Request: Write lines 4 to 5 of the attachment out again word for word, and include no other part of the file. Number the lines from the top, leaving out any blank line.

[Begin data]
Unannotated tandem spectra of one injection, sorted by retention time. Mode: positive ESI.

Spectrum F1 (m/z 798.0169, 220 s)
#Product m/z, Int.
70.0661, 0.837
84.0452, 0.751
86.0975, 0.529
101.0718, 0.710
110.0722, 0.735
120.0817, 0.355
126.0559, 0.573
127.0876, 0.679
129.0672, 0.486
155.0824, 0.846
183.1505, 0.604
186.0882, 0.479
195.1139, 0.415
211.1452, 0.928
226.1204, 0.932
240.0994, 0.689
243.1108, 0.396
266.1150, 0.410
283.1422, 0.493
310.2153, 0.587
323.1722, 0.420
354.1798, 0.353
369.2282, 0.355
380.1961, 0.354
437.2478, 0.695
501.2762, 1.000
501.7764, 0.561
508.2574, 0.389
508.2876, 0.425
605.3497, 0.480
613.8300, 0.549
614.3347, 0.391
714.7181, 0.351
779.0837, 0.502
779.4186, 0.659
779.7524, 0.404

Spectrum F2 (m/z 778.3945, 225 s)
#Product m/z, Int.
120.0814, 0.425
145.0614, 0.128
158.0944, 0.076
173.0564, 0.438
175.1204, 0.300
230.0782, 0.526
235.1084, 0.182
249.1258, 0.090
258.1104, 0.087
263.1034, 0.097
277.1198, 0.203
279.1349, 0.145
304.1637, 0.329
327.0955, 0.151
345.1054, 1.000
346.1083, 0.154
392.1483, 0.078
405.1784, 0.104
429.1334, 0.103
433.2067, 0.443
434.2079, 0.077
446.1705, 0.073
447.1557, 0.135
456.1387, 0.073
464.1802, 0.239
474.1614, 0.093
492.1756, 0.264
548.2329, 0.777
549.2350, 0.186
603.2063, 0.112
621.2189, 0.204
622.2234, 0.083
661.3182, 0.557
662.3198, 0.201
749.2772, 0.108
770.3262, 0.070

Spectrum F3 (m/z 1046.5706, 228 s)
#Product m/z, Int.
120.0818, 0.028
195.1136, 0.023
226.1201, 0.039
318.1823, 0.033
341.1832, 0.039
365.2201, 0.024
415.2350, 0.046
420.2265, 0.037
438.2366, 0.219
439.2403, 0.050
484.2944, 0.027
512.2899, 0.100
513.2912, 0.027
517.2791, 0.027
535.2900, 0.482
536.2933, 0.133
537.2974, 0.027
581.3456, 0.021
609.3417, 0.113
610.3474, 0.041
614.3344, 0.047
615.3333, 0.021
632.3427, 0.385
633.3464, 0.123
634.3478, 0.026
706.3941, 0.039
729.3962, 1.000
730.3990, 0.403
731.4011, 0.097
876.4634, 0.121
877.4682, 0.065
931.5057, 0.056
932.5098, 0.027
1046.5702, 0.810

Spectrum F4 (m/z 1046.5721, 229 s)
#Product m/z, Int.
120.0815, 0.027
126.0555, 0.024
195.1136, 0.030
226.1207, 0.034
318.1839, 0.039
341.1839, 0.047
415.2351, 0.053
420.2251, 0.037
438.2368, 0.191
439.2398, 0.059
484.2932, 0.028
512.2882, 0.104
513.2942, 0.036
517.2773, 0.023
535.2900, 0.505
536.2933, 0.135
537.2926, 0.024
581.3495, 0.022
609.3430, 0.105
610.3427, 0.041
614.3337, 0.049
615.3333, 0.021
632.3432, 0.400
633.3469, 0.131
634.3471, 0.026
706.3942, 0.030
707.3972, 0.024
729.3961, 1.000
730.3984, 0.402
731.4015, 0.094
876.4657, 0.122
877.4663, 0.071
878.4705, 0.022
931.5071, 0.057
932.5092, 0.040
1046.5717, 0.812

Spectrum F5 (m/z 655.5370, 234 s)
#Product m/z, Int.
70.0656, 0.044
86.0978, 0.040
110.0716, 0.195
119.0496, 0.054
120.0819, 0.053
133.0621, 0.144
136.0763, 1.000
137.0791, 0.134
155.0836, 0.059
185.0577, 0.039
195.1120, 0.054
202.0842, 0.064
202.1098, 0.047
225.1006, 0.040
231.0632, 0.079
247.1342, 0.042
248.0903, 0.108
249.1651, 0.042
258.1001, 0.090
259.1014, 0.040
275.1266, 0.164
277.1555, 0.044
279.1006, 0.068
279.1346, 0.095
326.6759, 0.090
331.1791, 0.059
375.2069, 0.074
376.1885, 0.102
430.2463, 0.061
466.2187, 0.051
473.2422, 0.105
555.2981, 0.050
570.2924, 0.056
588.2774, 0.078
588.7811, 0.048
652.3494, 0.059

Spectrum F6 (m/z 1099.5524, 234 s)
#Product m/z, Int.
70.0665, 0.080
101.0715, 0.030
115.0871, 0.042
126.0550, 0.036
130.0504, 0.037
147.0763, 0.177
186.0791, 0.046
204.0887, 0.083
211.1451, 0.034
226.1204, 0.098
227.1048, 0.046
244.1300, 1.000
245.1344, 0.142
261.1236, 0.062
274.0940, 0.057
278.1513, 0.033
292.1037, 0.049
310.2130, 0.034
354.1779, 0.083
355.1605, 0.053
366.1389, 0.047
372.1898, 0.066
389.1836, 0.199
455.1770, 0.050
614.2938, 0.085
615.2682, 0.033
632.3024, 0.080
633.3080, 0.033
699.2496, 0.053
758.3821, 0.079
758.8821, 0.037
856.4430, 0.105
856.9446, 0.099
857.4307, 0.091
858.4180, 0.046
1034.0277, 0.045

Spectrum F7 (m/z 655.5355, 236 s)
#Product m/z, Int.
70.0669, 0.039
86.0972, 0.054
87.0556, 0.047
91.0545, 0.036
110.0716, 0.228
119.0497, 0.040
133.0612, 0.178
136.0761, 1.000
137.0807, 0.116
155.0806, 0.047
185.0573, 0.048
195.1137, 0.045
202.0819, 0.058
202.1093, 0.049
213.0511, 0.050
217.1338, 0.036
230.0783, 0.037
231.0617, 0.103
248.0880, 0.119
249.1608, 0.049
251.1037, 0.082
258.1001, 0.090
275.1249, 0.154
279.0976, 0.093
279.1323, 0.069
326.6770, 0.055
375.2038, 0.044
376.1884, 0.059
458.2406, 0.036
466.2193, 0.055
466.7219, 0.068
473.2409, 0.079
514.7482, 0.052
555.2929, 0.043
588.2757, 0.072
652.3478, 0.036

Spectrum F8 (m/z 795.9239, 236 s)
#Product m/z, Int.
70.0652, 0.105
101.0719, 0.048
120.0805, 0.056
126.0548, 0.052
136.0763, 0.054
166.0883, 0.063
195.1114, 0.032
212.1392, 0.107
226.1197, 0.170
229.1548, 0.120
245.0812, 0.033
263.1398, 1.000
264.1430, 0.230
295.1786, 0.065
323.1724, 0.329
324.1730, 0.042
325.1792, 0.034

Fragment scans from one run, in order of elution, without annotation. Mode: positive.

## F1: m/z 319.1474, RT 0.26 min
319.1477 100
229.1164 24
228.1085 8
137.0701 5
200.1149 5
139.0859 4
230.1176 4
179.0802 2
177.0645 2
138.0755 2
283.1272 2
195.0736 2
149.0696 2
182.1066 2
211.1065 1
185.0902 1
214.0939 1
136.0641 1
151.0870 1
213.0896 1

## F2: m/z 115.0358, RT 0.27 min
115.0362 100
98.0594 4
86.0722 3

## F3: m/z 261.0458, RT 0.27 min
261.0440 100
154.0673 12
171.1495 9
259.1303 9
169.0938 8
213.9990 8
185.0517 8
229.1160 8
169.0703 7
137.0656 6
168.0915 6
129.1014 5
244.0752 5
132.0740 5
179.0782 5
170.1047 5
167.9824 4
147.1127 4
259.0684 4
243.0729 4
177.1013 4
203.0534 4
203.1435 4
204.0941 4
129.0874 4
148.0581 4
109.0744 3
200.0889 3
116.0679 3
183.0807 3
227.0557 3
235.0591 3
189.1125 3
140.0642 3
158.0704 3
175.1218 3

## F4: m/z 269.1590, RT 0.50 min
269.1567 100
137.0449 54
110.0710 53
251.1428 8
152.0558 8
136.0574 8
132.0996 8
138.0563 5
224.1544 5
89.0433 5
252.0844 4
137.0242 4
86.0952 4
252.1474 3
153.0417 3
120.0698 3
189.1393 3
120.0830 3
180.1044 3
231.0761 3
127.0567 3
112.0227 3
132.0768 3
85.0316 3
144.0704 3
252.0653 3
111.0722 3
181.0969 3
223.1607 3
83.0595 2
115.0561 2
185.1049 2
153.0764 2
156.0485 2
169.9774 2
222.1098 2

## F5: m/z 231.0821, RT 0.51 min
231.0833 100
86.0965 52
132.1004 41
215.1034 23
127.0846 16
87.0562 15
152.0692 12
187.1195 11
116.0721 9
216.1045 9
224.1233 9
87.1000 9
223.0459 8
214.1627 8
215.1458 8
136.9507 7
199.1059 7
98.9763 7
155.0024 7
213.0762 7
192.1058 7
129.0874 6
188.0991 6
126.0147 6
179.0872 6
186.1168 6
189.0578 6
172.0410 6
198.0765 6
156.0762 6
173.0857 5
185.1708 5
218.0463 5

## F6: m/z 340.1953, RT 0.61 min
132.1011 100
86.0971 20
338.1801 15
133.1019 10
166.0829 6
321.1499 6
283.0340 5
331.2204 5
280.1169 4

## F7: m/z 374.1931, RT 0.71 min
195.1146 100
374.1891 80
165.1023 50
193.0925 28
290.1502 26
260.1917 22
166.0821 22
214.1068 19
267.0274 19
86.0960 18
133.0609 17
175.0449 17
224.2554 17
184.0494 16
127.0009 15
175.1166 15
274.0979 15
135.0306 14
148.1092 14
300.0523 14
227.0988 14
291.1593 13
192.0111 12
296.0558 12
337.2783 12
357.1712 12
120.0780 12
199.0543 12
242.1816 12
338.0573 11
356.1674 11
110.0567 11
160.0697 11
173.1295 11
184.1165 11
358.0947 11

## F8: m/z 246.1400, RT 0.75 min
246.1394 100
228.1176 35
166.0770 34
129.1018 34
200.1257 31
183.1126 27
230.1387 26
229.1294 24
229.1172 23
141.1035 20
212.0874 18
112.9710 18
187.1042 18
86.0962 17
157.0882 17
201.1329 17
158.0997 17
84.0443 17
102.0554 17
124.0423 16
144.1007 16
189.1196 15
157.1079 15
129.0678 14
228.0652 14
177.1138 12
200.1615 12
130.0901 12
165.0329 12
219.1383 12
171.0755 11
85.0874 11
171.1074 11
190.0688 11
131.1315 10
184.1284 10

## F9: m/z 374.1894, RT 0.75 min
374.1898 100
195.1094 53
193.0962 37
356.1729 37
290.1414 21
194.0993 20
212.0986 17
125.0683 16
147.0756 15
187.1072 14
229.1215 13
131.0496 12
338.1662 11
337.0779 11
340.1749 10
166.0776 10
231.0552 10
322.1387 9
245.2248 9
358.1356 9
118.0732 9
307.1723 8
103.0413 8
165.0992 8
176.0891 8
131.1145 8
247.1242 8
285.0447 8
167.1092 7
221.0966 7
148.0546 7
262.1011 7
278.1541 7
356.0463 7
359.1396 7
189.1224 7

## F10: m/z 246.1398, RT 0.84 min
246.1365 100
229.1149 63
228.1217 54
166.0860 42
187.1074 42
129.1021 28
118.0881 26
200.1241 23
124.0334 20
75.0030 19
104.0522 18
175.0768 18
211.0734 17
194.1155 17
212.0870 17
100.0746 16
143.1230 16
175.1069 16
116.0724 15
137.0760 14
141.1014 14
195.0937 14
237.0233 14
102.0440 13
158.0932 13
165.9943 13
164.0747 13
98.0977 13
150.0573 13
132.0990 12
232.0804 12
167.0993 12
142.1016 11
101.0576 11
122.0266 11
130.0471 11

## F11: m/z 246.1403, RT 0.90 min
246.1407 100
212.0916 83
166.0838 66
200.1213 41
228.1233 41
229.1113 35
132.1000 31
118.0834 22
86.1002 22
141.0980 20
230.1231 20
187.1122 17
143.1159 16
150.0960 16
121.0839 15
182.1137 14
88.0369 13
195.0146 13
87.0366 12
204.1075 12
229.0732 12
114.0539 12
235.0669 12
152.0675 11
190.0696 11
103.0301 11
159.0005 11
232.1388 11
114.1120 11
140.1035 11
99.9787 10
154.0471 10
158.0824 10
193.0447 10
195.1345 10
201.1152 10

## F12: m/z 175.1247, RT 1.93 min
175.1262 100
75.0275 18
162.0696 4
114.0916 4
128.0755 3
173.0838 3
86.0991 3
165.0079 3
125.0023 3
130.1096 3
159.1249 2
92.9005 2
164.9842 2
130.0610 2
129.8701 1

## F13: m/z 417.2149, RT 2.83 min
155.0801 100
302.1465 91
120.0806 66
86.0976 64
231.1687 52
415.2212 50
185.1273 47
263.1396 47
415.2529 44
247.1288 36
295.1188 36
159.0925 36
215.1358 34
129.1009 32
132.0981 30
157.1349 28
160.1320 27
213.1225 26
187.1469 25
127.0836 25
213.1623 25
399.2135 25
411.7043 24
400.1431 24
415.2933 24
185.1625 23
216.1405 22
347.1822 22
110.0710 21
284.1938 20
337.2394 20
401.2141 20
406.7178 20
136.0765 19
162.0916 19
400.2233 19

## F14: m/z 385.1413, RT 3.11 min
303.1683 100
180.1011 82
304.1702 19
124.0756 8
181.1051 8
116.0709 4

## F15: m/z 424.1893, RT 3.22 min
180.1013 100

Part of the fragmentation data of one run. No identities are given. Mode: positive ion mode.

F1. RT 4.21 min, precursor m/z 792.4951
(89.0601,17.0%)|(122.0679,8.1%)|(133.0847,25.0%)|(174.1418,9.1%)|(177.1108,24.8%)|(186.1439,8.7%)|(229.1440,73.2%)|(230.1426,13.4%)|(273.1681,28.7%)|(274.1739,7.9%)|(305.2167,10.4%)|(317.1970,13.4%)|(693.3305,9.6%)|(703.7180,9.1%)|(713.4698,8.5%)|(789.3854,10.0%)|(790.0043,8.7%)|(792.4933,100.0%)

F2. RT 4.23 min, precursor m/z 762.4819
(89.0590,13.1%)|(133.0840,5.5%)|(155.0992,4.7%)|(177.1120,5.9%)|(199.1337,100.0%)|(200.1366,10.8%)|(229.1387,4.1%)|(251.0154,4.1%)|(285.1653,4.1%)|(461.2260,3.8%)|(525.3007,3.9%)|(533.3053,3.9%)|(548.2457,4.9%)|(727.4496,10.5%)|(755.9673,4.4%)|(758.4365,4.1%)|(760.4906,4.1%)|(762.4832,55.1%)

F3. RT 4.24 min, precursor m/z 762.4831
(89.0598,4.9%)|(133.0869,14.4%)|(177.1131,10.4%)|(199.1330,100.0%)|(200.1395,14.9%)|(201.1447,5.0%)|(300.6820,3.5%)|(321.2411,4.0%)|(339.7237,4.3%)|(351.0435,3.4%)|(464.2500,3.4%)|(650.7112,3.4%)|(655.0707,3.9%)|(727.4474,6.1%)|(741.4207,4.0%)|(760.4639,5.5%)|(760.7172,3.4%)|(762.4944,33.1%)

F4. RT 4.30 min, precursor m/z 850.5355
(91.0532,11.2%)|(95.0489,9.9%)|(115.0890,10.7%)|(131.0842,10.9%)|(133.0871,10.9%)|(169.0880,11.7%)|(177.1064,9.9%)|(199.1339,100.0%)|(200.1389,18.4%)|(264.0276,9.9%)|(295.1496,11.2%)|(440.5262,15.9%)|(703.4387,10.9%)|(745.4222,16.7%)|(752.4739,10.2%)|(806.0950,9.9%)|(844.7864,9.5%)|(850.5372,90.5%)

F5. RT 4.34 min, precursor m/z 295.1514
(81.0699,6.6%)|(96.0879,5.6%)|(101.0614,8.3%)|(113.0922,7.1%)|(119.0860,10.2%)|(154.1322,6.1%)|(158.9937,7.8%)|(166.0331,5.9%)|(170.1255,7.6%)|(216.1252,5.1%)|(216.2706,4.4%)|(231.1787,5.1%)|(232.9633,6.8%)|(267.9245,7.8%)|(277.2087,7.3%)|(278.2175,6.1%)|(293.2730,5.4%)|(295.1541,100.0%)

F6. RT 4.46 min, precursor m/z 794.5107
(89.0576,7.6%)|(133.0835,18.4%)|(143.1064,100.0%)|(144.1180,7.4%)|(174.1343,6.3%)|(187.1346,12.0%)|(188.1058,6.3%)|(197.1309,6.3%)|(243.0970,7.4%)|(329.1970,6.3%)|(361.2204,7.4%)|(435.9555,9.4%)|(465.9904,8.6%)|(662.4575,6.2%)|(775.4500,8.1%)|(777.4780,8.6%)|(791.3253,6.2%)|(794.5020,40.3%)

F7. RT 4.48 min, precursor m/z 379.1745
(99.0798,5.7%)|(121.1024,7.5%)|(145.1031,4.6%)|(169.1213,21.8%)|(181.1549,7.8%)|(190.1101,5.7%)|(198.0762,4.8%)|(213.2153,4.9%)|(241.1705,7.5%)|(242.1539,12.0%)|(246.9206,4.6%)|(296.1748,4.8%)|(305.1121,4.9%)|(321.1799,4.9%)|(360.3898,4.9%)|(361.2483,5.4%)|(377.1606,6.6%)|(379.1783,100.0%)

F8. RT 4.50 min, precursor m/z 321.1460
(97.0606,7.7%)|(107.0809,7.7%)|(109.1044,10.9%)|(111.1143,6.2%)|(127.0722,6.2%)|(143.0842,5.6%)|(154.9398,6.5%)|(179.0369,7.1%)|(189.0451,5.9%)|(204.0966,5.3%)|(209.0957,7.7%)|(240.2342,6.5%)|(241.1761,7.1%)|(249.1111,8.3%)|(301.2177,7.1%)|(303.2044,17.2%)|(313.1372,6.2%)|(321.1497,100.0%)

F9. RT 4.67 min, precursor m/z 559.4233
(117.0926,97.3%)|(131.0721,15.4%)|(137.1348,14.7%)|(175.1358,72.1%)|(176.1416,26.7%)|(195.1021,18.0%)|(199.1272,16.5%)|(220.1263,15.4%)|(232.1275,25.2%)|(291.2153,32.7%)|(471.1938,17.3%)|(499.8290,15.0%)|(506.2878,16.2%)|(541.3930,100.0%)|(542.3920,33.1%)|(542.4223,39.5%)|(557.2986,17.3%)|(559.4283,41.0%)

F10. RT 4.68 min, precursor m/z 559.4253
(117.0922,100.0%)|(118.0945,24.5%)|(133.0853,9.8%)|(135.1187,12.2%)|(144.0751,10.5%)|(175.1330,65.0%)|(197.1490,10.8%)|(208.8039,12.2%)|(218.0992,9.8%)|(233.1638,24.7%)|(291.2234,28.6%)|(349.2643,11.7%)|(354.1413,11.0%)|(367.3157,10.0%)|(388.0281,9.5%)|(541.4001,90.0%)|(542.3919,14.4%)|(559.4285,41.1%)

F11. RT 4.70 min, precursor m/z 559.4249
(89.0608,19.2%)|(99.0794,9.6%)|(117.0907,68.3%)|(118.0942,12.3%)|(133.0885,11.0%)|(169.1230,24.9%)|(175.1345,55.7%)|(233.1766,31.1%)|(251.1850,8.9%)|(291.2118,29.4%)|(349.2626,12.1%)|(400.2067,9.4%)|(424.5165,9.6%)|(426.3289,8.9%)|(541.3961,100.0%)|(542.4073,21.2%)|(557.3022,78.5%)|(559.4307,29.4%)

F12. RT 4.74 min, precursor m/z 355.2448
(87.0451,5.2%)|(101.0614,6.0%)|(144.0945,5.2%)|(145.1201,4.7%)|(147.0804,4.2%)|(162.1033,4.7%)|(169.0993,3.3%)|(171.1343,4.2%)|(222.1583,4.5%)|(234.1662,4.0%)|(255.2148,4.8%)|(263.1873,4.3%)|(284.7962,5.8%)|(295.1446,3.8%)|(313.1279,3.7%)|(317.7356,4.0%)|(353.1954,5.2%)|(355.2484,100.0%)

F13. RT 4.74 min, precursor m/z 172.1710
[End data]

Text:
70.0661, 0.837
84.0452, 0.751